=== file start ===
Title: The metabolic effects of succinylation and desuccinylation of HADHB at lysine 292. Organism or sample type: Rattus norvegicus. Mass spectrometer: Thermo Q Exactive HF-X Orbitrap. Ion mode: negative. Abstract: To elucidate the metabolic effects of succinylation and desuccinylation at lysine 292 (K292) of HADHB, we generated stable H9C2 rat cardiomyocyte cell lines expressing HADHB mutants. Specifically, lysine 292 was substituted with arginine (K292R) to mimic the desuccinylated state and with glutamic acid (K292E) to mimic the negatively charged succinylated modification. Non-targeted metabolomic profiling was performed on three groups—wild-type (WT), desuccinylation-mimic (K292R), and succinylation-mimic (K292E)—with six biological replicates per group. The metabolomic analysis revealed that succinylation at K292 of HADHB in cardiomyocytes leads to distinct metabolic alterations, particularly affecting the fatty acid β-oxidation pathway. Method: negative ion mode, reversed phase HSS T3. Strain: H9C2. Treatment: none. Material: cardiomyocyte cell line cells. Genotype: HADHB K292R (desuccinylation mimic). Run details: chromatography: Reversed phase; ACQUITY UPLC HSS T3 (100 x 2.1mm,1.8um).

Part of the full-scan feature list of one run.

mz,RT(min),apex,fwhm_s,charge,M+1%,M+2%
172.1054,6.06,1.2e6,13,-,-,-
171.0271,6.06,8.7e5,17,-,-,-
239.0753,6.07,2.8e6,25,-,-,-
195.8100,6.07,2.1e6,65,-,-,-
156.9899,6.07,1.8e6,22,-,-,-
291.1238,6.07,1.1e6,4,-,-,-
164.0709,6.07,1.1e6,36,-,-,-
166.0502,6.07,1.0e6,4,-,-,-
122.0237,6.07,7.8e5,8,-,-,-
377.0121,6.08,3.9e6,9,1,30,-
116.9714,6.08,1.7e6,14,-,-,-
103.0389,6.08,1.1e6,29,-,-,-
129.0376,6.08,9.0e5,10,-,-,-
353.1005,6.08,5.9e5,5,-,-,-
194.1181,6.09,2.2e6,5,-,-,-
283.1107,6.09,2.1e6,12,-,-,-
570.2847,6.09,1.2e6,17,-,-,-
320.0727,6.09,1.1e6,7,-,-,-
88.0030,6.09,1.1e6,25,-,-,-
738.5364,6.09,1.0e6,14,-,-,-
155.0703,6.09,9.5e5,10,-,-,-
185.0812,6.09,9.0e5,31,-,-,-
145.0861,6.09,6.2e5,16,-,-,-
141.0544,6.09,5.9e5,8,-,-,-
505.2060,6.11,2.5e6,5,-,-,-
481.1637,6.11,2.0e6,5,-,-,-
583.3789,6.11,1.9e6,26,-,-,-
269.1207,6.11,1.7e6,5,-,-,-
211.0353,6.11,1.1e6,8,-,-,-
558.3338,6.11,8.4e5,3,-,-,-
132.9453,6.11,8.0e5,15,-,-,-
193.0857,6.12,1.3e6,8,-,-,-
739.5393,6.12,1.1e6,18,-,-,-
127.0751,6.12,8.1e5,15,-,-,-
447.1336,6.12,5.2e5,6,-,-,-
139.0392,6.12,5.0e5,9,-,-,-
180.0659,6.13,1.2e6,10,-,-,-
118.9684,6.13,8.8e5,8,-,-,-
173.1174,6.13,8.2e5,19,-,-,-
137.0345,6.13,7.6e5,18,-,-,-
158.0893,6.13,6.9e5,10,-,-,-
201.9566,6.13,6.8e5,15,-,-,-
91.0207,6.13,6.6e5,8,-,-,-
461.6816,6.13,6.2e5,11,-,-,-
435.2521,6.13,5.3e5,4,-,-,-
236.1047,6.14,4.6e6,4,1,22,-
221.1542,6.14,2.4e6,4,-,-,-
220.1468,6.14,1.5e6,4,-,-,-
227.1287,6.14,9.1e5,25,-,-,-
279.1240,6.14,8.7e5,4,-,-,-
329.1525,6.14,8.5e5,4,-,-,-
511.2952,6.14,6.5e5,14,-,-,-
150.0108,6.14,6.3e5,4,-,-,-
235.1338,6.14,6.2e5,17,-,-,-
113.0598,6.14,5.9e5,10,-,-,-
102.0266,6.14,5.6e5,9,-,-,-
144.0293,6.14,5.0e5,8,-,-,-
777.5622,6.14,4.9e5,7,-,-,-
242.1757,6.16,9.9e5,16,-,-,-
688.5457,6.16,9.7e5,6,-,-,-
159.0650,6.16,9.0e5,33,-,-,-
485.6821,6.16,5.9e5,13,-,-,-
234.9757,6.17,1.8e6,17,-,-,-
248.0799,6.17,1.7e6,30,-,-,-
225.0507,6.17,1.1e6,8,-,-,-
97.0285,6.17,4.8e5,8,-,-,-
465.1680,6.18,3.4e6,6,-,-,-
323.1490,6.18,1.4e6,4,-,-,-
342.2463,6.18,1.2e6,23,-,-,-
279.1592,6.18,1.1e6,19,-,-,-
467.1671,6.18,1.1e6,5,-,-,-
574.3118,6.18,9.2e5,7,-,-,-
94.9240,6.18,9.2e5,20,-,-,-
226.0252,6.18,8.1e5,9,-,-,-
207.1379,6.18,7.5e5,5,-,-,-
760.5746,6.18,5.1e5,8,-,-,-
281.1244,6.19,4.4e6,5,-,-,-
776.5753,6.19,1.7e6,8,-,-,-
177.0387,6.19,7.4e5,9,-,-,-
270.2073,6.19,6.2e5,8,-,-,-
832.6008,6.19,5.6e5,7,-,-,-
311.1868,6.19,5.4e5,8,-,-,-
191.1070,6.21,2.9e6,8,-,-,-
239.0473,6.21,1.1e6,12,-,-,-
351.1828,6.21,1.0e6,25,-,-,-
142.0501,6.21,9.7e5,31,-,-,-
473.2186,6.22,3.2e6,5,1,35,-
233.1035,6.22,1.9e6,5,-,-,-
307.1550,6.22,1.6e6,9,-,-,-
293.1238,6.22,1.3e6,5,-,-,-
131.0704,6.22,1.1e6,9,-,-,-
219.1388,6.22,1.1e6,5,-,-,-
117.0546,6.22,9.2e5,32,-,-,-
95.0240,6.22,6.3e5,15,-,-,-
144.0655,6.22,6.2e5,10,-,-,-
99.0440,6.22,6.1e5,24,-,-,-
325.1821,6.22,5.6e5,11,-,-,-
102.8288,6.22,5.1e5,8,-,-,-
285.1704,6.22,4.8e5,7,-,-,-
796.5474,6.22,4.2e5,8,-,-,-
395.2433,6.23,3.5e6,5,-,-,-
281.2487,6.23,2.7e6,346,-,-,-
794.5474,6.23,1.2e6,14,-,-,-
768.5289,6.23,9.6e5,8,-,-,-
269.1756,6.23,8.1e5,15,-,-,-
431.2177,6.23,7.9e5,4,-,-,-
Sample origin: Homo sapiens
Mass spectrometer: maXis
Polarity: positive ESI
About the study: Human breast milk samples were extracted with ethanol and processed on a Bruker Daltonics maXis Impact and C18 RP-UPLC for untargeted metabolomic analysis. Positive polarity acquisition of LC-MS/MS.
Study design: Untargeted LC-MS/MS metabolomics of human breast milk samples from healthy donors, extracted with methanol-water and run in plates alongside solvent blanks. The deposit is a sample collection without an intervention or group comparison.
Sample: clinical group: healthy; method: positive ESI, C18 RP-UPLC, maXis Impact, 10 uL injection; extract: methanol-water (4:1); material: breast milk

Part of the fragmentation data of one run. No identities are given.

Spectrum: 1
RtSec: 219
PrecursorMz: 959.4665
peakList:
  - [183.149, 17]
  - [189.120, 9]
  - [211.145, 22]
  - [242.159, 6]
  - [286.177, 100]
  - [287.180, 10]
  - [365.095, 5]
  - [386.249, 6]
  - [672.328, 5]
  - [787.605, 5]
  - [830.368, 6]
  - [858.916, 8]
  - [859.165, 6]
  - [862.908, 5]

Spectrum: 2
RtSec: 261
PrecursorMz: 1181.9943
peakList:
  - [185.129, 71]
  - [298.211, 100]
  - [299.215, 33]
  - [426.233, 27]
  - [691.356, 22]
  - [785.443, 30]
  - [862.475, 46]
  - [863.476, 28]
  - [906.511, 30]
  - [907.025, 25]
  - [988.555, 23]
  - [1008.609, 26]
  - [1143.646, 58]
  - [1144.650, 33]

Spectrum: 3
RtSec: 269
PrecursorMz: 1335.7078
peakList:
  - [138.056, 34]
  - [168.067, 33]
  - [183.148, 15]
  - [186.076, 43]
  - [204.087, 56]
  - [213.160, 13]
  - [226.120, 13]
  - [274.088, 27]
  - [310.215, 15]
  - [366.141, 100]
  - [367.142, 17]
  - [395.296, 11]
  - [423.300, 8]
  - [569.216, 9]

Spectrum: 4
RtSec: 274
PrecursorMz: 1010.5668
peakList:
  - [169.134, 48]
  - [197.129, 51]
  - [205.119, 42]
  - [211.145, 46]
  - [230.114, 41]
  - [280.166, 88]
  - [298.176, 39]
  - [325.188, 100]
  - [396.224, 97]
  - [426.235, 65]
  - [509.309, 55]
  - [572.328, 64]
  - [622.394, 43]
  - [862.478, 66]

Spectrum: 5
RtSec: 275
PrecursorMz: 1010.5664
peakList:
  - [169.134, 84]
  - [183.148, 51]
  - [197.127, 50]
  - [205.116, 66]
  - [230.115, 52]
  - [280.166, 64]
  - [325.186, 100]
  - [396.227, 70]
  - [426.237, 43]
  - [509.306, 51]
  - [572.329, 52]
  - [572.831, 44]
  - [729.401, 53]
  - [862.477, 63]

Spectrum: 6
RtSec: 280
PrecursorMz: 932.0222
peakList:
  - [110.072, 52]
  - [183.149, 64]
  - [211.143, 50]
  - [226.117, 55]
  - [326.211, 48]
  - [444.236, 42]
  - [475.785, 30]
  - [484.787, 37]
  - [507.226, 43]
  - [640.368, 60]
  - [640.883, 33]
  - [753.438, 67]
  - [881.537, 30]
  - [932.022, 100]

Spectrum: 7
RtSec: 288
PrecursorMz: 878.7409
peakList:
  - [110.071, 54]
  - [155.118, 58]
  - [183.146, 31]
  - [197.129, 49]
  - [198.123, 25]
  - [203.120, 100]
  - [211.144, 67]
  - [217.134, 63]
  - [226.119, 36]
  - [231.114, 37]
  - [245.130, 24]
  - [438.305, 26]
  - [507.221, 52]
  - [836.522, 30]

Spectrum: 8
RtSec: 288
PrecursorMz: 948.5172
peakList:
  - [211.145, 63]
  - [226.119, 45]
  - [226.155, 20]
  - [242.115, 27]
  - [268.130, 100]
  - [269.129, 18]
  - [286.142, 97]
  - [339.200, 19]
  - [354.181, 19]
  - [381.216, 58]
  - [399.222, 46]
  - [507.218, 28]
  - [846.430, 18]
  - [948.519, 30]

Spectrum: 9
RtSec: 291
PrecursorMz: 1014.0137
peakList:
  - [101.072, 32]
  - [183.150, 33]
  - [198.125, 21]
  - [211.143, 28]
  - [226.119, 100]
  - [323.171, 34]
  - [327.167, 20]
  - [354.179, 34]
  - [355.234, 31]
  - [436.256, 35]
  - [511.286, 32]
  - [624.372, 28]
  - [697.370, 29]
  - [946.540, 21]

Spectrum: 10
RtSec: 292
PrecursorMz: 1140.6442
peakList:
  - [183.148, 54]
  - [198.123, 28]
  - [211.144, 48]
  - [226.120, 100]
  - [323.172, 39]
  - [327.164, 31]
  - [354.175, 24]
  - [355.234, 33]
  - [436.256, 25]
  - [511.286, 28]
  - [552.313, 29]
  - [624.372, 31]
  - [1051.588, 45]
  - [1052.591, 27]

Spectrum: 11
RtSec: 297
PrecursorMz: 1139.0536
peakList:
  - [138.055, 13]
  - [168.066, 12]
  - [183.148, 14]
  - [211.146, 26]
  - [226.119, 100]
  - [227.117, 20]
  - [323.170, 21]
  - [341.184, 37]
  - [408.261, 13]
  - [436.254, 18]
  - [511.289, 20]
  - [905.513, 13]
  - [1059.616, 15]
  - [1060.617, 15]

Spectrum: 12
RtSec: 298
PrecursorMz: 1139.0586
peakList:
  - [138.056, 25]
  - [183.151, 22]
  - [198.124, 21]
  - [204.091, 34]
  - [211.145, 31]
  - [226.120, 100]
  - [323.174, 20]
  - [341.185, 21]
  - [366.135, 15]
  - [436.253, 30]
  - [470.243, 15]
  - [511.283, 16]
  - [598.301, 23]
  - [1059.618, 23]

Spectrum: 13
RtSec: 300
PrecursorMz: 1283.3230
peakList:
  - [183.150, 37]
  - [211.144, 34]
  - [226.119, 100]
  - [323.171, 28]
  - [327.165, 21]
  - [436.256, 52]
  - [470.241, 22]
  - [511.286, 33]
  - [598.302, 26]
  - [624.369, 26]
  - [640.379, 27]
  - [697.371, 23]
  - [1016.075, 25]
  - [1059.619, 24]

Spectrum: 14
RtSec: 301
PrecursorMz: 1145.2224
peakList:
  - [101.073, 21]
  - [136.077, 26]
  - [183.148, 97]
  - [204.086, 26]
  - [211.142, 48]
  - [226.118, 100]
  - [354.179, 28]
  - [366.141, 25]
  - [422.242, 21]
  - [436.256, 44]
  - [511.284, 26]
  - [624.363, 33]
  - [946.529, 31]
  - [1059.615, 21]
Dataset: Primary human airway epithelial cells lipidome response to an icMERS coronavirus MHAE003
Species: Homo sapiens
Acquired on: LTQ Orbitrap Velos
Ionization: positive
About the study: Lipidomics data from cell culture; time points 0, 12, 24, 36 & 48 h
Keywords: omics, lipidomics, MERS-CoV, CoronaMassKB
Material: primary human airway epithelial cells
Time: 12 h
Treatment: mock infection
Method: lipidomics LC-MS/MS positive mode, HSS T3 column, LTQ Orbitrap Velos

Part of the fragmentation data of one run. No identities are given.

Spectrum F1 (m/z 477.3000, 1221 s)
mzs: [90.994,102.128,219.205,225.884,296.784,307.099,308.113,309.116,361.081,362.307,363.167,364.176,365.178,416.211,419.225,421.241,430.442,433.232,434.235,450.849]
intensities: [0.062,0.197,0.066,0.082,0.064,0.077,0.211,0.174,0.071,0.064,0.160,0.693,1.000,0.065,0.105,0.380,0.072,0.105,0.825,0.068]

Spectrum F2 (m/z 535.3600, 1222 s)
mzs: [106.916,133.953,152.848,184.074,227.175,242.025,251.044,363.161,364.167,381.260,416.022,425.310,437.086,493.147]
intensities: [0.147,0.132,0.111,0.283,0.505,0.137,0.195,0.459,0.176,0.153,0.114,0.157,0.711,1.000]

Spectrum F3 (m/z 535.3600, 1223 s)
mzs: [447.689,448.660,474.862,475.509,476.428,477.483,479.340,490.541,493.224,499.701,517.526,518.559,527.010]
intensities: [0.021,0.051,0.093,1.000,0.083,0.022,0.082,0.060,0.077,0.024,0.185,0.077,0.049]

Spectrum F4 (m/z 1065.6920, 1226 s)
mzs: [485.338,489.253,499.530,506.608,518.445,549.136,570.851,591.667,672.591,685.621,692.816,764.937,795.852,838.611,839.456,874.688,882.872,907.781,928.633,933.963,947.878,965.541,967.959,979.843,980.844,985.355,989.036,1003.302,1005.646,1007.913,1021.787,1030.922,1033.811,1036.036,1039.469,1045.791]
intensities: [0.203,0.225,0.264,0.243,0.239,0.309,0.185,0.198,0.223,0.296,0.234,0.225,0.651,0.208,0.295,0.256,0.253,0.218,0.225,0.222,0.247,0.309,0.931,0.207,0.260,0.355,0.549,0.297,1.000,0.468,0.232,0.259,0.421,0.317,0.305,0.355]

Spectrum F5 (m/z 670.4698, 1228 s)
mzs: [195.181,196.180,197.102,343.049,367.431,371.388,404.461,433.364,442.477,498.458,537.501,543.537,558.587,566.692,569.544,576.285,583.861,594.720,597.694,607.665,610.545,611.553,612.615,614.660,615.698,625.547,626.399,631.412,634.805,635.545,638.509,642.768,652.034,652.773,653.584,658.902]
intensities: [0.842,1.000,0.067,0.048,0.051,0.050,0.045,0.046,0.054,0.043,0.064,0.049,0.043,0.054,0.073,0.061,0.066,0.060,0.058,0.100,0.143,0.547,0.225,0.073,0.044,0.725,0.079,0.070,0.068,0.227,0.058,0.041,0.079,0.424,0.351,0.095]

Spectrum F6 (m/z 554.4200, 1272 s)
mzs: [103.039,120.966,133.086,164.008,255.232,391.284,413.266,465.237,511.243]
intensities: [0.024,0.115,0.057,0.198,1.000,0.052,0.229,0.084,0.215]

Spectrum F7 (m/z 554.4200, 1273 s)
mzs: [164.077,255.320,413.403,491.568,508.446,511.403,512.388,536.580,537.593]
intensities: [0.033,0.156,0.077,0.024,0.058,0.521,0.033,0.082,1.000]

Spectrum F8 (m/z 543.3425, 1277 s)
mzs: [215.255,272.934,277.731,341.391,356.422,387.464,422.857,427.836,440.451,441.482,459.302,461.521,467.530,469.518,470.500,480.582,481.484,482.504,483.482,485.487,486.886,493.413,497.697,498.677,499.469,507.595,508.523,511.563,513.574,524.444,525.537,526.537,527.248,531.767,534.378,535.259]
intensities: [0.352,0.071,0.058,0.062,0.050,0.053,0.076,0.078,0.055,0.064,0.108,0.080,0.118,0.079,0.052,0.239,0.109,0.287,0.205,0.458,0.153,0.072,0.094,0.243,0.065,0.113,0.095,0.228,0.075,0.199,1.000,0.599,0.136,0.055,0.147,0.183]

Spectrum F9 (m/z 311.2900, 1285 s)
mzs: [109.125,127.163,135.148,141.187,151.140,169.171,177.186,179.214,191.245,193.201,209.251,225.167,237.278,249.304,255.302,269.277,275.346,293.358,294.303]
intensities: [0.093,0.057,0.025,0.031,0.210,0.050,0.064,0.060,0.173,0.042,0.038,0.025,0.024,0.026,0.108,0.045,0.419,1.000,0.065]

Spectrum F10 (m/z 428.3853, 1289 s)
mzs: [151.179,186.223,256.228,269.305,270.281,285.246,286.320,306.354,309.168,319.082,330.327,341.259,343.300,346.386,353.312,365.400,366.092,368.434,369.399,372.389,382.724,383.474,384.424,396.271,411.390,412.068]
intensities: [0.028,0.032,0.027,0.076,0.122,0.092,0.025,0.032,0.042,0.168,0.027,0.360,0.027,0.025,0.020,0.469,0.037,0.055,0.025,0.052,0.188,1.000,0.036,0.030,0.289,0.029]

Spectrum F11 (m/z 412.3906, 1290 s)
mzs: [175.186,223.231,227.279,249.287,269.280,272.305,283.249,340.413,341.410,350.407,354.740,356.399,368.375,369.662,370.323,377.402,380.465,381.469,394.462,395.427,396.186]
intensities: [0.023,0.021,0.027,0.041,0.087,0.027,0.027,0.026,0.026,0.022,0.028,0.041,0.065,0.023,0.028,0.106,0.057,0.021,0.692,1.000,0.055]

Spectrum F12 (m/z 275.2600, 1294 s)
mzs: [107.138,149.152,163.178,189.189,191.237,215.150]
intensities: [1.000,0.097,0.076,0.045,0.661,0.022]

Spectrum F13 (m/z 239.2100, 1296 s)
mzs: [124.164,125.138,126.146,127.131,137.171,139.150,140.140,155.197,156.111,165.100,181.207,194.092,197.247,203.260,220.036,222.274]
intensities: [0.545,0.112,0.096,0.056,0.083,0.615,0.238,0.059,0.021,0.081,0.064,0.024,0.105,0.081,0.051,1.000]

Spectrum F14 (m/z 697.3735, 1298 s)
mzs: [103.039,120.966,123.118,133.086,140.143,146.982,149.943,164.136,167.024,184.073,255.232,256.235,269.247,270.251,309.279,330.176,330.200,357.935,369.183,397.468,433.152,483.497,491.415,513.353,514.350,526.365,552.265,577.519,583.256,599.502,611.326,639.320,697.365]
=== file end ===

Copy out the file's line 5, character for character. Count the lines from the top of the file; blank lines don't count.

171.0271,6.06,8.7e5,17,-,-,-